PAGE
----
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Pojo's Yu-Gi-Oh Card of the Day

Djinn Cursenchanter of Rituals

When you Ritual Summon a Ritual Monster, you can remove from play this card from your Graveyard as 1 of the monsters required for the Ritual Summon. While the Ritual Monster this card was used in the Ritual Summon for is face-up on the field, negate the effect(s) of Synchro Monsters.

Card Ratings
Traditional: 2.67
Advanced: 3.40 

Ratings are based on a 1 to 5 scale
1 being the worst.
3 is average.
5 is the highest rating.

Date Reviewed - 03.10.10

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Djinn Cursenchanter of Rituals …
One of the new additions to the Djinn Ritual Fiends. And with 1700 ATK, he’s the 2nd strongest of the bunch. This is good news as even though the fiends work as ritual pieces in the graveyard, sometimes it helps to have some firepower on the field before it comes to that … and THEN if u lose him, his effect in your graveyard can be a “plan B”.
And his effect? – Well it’s pretty good, but among the least handy of the bunch. The Releaser is the best. Best DEF, respectable enough ATK, the best level (3 stars) and best effect. She will completely shut down ANY special summoning by your opponent, making Synchro summoning and monsters a non-issue. However – if a Synchro is already on the FIELD, the Releaser won’t be of any good. The other Djinn Ritual Fiends either restrict traps usage on your ritual monster or reward u for destroying a monster or inflicting battle damage with it. All of which are far more likely to come into play than your opponent necessarily having to make use of a Synchro Monster’s effect.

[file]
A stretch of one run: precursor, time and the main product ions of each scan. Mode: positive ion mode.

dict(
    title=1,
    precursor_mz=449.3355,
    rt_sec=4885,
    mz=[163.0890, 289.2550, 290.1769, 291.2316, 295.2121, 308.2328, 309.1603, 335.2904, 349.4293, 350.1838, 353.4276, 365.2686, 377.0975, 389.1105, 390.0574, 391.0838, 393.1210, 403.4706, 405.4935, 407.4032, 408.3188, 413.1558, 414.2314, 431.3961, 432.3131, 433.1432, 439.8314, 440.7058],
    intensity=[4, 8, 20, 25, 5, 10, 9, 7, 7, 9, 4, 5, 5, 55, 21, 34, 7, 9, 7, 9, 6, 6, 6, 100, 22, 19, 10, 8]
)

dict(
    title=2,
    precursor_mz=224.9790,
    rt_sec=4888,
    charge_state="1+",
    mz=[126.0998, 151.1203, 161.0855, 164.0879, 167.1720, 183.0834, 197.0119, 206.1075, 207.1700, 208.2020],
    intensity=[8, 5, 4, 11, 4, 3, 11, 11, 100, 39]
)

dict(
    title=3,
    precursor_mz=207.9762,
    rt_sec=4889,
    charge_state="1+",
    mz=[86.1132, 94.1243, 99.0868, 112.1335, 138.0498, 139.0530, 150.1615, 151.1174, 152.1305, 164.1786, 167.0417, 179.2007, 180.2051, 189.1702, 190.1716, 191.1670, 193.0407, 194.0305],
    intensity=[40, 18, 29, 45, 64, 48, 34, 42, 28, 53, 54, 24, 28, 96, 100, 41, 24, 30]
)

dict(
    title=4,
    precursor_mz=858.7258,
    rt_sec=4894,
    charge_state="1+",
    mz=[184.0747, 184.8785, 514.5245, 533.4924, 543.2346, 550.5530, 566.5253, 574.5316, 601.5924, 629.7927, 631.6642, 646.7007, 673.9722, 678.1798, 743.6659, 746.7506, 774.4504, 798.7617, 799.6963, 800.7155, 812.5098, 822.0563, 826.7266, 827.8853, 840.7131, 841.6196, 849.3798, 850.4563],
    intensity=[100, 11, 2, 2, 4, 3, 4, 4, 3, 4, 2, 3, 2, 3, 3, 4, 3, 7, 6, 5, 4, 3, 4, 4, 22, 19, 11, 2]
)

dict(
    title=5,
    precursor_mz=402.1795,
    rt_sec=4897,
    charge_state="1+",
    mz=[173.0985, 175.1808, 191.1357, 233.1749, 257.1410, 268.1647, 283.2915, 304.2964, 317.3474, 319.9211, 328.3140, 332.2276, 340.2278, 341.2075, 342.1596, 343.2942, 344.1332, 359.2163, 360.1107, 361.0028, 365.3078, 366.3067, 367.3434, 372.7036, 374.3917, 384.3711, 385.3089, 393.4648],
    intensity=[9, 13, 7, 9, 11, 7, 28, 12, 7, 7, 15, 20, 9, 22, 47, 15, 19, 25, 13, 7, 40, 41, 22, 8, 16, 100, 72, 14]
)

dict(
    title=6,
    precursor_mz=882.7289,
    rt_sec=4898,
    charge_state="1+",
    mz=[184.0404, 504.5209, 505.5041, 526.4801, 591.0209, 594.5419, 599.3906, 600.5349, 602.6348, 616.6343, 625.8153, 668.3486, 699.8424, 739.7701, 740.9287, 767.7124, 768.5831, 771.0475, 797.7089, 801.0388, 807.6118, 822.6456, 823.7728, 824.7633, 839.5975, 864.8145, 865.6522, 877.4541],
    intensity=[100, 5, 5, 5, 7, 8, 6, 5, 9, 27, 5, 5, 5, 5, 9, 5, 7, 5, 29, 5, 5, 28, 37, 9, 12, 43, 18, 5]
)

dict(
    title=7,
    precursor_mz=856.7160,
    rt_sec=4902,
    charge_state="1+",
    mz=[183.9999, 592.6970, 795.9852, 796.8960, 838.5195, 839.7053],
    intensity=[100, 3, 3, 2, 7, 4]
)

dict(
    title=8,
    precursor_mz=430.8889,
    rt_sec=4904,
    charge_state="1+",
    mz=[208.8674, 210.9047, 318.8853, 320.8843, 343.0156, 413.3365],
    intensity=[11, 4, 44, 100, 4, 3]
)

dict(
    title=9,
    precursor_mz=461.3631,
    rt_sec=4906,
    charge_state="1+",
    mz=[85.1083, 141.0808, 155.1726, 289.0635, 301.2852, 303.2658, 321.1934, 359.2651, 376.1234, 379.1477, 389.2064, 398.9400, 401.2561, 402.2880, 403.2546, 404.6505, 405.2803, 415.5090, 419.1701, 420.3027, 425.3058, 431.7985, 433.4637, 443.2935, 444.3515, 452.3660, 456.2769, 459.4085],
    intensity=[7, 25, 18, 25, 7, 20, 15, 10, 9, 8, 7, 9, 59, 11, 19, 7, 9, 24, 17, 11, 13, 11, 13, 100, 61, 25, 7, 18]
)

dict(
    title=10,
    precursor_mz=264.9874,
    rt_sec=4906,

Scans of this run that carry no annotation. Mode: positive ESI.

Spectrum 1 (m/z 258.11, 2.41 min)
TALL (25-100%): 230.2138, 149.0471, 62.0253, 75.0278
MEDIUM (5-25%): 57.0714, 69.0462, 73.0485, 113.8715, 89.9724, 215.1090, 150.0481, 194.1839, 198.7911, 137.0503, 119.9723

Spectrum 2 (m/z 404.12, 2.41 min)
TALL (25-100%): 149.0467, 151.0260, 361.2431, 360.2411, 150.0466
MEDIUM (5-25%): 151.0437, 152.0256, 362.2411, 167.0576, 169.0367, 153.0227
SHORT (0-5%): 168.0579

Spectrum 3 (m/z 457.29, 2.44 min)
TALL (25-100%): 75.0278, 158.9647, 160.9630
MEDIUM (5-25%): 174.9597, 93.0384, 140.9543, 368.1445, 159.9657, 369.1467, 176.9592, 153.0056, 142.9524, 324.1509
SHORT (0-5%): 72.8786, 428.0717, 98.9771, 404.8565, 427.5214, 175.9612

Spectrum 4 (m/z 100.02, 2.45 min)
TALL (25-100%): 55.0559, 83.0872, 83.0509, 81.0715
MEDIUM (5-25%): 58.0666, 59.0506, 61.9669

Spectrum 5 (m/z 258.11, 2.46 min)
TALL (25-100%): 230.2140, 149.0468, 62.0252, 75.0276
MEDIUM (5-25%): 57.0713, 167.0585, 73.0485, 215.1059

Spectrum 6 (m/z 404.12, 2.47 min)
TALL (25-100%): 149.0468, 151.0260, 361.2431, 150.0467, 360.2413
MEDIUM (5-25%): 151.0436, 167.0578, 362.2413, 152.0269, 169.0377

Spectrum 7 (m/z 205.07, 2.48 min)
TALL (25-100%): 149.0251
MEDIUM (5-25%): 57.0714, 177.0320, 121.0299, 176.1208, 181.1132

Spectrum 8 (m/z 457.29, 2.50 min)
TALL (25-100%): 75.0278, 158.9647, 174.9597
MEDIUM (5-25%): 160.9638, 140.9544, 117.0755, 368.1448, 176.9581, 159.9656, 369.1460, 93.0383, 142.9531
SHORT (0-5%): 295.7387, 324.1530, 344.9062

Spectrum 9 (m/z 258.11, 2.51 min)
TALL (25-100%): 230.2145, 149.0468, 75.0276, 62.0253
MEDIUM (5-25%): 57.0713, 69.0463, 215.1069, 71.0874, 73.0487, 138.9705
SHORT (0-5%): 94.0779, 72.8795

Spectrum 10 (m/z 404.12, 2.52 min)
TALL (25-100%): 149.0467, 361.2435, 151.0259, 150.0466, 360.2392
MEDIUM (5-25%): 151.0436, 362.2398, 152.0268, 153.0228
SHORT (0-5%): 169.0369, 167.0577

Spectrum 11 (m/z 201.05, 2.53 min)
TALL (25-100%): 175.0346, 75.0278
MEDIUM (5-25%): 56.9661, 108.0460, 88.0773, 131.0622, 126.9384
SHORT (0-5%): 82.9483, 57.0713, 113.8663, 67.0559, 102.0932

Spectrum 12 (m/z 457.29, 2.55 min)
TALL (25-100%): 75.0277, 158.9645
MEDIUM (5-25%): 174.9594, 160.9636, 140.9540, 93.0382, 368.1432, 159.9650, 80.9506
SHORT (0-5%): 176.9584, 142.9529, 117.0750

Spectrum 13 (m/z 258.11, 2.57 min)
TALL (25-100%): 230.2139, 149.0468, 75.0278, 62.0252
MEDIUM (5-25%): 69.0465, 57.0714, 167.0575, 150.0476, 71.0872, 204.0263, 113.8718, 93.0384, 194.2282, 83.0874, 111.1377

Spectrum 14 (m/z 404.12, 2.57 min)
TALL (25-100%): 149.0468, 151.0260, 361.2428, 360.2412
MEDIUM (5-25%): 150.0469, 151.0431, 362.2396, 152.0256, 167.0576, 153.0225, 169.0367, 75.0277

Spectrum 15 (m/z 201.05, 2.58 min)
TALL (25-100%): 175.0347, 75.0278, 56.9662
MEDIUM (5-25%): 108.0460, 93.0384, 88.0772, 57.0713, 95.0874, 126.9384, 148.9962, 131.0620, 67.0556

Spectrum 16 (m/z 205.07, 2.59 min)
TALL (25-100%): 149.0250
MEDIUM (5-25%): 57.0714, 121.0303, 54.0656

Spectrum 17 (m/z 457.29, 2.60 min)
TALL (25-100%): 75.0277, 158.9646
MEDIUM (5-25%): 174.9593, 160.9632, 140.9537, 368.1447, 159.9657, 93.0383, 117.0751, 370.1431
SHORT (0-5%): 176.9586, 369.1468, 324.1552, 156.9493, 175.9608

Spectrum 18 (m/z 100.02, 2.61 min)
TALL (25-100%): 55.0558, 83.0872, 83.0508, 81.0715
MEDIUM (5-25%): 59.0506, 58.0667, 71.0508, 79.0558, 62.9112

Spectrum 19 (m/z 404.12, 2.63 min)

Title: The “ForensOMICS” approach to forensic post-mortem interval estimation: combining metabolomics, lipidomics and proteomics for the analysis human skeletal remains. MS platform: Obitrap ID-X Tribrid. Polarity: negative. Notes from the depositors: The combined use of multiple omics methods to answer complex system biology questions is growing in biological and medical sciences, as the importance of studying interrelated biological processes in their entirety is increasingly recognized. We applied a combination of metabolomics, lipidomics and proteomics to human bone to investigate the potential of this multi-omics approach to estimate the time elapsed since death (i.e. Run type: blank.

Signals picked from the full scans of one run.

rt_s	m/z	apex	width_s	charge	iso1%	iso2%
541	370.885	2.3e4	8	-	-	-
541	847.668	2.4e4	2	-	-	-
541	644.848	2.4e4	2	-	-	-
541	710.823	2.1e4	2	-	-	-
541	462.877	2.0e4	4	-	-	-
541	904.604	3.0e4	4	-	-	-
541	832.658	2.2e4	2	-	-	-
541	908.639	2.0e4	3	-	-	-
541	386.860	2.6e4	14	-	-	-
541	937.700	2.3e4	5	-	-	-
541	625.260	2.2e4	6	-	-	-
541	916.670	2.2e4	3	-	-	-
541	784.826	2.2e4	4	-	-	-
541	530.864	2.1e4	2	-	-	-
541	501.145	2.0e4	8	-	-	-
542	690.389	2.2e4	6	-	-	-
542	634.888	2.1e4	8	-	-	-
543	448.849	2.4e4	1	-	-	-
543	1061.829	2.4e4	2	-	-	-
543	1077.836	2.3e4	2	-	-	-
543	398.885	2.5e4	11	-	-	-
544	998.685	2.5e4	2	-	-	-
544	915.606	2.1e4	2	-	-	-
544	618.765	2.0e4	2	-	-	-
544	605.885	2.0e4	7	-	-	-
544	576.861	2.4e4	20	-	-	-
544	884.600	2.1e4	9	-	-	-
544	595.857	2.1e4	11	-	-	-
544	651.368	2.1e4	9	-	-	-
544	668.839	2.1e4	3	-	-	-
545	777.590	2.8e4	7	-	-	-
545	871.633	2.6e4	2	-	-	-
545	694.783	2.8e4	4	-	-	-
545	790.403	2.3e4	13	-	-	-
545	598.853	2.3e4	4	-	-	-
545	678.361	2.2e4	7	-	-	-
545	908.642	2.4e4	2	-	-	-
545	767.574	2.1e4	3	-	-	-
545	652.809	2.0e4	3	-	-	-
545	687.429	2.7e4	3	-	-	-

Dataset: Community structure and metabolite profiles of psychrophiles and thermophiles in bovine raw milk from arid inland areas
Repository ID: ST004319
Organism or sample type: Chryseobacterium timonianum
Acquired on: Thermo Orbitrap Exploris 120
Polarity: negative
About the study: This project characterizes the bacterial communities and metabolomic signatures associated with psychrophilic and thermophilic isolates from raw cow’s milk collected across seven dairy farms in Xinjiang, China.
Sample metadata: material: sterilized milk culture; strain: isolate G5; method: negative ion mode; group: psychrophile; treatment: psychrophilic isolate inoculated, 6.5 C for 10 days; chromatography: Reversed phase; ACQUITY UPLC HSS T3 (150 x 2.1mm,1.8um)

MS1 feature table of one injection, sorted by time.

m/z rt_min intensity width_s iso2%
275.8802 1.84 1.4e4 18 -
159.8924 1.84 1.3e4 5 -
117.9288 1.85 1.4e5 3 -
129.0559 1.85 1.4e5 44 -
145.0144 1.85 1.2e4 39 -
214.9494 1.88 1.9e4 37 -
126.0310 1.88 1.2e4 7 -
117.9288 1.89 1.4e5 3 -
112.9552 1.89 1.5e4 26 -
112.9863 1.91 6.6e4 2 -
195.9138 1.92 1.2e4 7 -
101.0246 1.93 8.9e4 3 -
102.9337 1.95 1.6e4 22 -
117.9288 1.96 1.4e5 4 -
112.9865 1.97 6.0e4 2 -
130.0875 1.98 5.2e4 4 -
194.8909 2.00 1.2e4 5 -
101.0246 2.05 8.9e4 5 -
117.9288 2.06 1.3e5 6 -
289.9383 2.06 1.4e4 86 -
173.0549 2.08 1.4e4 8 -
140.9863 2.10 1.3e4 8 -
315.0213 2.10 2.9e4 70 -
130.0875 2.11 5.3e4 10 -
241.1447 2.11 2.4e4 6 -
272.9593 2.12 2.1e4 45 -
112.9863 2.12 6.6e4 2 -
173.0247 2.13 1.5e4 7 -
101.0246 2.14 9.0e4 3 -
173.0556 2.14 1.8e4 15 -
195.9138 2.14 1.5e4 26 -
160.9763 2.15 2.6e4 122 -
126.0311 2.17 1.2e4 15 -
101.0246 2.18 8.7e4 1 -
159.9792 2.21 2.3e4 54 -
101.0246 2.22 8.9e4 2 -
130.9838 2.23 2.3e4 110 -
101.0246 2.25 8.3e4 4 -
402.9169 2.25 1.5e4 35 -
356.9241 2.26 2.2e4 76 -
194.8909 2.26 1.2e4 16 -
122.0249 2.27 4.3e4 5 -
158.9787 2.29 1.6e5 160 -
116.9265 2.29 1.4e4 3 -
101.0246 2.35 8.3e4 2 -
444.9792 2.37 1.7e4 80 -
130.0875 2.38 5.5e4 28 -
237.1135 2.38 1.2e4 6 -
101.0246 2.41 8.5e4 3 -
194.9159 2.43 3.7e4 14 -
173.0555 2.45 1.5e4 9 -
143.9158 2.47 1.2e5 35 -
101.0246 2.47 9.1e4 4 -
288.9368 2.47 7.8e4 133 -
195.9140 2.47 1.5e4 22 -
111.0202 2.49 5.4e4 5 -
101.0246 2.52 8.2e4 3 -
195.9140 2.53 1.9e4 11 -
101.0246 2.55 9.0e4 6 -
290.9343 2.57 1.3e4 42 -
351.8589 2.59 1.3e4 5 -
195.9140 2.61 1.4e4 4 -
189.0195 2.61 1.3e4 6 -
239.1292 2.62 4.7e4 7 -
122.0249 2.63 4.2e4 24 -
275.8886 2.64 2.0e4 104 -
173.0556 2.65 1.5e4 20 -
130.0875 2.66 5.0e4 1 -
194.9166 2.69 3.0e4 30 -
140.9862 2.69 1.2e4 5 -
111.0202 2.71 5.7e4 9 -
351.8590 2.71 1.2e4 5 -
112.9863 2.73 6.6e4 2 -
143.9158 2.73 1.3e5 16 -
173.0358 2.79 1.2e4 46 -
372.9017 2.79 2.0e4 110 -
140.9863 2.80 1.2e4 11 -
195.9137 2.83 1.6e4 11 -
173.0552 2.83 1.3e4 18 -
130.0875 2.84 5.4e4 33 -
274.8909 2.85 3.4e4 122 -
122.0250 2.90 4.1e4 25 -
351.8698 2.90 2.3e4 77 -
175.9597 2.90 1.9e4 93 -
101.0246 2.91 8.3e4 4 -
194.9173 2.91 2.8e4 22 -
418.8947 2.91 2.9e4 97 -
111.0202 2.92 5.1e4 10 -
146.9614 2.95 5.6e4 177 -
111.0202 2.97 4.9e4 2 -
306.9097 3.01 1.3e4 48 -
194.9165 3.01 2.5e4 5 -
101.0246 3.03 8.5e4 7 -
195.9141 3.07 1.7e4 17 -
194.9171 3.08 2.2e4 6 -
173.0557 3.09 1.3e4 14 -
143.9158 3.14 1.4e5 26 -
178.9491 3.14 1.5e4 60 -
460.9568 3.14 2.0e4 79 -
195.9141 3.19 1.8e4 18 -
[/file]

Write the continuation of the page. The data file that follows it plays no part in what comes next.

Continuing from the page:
Still a decent enough card, but the least useful among his friends.
Traditional: 3/5
Advanced: 3/5


Djinn Cursenchanter of Rituals:
     This card isn't bad.  It turns synchros into vanilla beatsticks, and that's really beneficial in the current state of the game where almost every deck can run a tuner or two.  The fact that it can do that while the synchro monster is already on the field is what may give this card some action in ritual decks.  Djinn Releaser combined with this card makes for a particularly nasty level 7 Ritual monster.  Negates the effects of whatever sychros are out, and stops your opponent from summoning more.  Unfortunately, the biggest threat to ritual monsters that have used the Djinn's effects can still be run in 3s... Book of Moon.  I love the fact that Rituals are getting more support though.  It would be nice to see them rise to the popularity and power of synchro monsters.  Ah, what a dream...
Traditional:  2.0  (Painful choice with a deck full of these... fun stuff.)
Advanced:   2.0 


Today we look at Djinn Cursenchanter of Rituals.  The Djinn family of monsters is the latest attempt at making Ritual monsters playable, since Konami still can’t accept the obvious (that they should have always been part of the Extra Deck like their cousins, Fusions and Synchro Monsters).  Does the latest help?